FW: [Numpy-discussion] Bug: extremely misleading array behavior
eric at enthought.com
Mon Jun 10 14:27:04 CDT 2002
> <Eric Jones writes>:
> > I further believe that all Numeric functions (sum, product, etc.)
> > return arrays all the time instead of converting implicitly
> > them to Python scalars in special cases such as reductions of 1d
> > I think the only reason for the silent conversion is that Python
> > only allow integer values for use in indexing so that:
> > >>> a = [1,2,3,4]
> > >>> a[array(0)]
> > Traceback (most recent call last):
> > File "<stdin>", line 1, in ?
> > TypeError: sequence index must be integer
> > Numeric arrays don't have this problem:
> > >>> a = array([1,2,3,4])
> > >>> a[array(0)]
> > 1
> > I don't think this alone is a strong enough reason for the
> > Getting rid of special cases is more important because it makes
> > predictable to the novice (and expert), and it is easier to write
> > generic functions and be sure they will not break a year from now
> > one of the special cases occurs.
> > Are there other reasons why scalars are returned?
> Well, sure. It isn't just indexing lists directly, it would be
> anywhere in Python that you would use a number.
Travis seemed to indicate that the Python would convert 0-d arrays to
Python types correctly for most (all?) cases. Python indexing is a
little unique because it explicitly requires integers. It's not just 0-d
arrays that fail as indexes -- Python floats won't work either.
As for passing arrays to functions expecting numbers, is it that much
different than passing an integer into a function that does floating
point operations? Python handles this casting automatically. It seems
like is should do the same for 0-d arrays if they know how to "look
like" Python types.
> In some contexts,
> the right thing may happen (where the function knows to try to obtain
> a simple number from an object), but then again, it may not (if
> a function where the number is used directly to index or slice).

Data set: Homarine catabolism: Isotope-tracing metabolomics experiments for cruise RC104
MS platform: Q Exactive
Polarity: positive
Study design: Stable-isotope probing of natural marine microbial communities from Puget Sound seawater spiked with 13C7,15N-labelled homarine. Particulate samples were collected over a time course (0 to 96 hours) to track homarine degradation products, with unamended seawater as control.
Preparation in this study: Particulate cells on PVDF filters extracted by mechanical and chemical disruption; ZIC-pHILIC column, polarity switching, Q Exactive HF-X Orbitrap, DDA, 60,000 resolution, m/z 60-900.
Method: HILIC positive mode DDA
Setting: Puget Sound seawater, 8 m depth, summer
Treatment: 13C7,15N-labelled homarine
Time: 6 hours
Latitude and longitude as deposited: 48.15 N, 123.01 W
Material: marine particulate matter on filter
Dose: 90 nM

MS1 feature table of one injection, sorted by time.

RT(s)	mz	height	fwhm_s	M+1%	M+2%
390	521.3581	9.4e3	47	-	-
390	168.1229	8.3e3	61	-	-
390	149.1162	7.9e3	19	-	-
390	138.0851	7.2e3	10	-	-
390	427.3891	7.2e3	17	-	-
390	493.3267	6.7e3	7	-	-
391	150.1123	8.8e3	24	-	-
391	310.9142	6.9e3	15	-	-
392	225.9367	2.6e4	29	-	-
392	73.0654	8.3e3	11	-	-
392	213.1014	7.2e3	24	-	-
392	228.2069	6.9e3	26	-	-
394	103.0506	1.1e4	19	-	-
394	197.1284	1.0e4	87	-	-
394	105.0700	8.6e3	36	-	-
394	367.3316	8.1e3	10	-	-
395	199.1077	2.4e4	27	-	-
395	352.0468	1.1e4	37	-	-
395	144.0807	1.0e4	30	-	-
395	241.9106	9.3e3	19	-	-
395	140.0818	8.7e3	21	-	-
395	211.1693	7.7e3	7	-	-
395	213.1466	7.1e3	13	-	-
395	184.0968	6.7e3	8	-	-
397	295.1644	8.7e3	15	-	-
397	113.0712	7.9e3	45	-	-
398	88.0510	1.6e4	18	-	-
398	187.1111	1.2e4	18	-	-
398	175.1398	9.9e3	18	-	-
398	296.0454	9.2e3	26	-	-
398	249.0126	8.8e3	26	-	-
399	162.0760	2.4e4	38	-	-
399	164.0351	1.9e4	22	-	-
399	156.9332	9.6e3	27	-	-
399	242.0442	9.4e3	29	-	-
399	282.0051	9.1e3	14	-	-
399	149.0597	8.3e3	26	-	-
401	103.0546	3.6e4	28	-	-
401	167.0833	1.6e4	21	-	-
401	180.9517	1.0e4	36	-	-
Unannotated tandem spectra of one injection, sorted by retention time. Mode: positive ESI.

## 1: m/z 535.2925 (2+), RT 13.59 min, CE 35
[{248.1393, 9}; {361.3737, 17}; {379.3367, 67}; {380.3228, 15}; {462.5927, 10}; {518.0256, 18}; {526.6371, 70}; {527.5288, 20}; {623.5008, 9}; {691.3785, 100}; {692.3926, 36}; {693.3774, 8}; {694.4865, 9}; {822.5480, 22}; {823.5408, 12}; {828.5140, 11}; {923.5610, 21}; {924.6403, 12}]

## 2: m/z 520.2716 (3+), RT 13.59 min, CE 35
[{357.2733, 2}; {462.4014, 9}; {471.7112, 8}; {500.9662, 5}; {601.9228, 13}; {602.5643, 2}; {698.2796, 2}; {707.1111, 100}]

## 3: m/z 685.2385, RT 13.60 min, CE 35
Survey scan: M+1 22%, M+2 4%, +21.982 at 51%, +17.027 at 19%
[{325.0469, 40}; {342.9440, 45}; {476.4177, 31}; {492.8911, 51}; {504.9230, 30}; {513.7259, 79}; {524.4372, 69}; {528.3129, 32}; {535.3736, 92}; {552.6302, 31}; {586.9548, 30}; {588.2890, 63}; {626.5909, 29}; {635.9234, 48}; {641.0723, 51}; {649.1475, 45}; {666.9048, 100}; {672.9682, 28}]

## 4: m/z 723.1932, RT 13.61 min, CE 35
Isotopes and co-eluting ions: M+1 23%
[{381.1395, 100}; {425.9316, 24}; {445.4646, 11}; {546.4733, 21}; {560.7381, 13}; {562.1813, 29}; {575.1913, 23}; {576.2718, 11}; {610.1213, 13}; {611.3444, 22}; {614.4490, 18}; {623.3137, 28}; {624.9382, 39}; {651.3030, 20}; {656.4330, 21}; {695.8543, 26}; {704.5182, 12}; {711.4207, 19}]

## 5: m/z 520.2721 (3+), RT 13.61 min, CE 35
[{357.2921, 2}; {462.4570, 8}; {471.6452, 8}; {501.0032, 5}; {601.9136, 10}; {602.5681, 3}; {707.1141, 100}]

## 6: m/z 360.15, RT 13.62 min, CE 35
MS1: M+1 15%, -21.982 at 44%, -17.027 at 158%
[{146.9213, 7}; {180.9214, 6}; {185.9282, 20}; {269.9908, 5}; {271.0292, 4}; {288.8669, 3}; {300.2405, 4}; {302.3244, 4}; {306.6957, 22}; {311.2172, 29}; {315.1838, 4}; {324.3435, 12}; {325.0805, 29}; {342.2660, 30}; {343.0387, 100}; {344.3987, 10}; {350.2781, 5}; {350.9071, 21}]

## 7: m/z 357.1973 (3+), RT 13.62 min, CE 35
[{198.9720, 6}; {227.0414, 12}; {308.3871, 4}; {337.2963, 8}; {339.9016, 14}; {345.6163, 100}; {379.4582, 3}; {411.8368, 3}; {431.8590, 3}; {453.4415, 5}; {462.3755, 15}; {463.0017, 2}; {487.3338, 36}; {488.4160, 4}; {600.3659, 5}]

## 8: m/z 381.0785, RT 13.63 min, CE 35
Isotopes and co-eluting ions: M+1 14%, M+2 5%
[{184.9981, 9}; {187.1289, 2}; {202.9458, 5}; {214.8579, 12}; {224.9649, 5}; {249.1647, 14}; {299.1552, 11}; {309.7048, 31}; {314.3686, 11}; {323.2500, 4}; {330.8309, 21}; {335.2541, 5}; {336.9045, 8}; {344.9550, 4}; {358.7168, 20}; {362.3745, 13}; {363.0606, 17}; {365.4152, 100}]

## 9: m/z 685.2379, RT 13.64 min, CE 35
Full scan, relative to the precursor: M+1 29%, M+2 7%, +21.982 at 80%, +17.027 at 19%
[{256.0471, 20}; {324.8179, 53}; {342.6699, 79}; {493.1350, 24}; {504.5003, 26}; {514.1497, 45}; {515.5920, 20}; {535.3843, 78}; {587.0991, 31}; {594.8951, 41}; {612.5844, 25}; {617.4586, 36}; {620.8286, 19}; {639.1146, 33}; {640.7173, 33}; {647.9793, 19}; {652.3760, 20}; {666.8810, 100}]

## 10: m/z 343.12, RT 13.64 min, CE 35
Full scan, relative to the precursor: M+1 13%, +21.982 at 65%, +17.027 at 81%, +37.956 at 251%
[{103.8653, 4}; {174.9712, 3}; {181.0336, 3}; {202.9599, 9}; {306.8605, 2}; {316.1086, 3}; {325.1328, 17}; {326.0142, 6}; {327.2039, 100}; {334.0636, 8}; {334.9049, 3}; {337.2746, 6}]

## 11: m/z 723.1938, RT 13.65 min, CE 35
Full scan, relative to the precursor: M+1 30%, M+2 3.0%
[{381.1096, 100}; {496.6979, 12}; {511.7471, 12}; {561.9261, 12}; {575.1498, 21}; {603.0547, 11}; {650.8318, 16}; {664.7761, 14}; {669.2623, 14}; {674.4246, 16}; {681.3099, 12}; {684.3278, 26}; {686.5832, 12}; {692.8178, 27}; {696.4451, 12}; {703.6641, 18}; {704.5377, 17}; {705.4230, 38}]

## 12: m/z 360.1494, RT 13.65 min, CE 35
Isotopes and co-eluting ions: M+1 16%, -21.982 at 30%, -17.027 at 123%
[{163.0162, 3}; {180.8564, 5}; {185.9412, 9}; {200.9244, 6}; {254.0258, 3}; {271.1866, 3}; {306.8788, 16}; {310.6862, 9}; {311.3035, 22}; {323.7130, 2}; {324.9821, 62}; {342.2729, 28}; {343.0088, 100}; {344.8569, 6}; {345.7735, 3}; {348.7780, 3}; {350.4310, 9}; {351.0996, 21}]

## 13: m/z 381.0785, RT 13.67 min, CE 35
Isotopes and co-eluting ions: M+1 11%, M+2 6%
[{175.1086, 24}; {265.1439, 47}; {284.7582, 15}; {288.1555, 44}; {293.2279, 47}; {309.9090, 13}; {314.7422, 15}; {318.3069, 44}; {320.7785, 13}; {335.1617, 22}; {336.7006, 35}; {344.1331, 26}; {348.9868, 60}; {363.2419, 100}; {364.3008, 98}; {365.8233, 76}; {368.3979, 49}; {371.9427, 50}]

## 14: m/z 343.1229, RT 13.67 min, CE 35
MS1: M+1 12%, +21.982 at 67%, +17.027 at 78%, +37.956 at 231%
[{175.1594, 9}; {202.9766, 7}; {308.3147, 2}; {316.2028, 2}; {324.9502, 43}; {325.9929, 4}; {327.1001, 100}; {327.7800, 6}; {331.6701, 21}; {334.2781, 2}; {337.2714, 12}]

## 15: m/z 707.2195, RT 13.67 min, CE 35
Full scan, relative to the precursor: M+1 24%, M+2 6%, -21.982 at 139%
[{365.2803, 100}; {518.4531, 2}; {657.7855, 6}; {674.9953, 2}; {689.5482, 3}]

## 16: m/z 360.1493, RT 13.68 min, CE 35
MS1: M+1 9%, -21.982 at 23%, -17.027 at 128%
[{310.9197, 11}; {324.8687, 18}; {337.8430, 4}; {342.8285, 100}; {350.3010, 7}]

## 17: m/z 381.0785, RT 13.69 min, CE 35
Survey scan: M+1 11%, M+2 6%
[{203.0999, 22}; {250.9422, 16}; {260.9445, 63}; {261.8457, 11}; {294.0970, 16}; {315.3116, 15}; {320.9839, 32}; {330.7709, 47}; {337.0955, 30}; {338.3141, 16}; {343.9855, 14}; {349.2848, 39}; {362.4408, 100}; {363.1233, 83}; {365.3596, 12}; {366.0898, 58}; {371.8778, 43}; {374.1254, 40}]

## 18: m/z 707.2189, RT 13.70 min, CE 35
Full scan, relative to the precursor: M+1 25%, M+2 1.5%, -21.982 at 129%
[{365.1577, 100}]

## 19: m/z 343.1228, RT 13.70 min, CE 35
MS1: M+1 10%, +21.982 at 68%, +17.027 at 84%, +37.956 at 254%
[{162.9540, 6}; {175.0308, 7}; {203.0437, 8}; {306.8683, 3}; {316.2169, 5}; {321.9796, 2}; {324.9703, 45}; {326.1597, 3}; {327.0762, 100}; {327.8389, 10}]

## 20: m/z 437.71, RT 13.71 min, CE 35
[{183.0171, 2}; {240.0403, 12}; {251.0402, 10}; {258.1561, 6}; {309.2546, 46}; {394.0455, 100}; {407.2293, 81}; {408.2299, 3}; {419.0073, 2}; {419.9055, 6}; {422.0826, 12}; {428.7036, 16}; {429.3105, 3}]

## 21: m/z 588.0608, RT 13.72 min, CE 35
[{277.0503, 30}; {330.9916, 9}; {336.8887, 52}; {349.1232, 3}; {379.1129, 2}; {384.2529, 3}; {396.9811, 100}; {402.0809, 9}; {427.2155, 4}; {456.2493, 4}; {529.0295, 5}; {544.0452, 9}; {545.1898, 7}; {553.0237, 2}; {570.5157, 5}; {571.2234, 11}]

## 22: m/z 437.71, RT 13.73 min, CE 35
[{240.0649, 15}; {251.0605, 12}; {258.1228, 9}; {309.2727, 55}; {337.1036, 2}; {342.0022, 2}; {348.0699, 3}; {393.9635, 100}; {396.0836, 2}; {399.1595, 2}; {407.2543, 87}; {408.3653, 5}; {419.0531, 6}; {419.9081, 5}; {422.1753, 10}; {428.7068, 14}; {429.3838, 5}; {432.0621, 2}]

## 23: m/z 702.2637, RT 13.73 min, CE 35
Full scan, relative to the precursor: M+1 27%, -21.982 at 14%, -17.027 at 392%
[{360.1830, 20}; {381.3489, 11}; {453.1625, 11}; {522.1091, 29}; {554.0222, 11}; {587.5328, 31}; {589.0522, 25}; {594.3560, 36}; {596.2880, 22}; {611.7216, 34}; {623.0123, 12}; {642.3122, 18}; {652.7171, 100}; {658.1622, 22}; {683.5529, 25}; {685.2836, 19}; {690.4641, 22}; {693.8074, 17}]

> Here is another case where good arguments can be made for both
> sides. It really isn't an issue of functionality (one can write
> methods or functions to do what is needed), it's what the convenient
> syntax does. For example, if we really want a Python scalar but
> rank-0 arrays are always returned then something like this may
> be required:
> >>> x = arange(10)
> >>> a = range(10)
> >>> a[scalar(x)] # instead of a[x]
Yes, this would be required for using them as array indexes. Or
> Whereas if simple indexing returns a Python scalar and consistency
> is desired in always having arrays returned one may have to do
> something like this
> >>> y = x.indexAsArray(2) # instead of y = x
> or perhaps
> >>> y = x[ArrayAlwaysAsResultIndexObject(2)]
> # :-) with better name, of course
> One context or the other is going to be inconvenienced, but not
> prevented from doing what is needed.
> As long as Python scalars are the 'biggest' type of their kind, we
> strongly lean towards single elements being converted into Python
> scalars. It's our feeling that there are more surprises and gotchas,
> particularly for more casual users, on this side than on the
> of an index returning an array or scalar. People writing code that
> expects to deal with uncertain dimensionality (the only place that
> this occurs) should be the ones to go the extra distance in more
> awkward syntax.
Well, I guess I'd like to figure out exactly what breaks before ruling
it out because consistently returning the same type from
functions/indexing is beneficial. It becomes even more beneficial with
the exception behavior used by SciPy and numarray.
The two breakage cases I'm aware of are (1) indexing and (2) functions
that explicitly check for arguments of IntType, DoubleType, or
ComplextType. When searching the standard library for these guys, they
only turn up in copy, pickle, xmlrpclib, and the types module -- all in
innocuous ways. Searching for 'float' (which is equal to FloatType)
doesn't show up any code that breaks this either. A search of my
site-packages had IntType tests used quite a bit -- primarily in SciPy.
Some of these would go away with this change, and many were harmless. I
saw a few that would need fixing (several in special.py), but the fix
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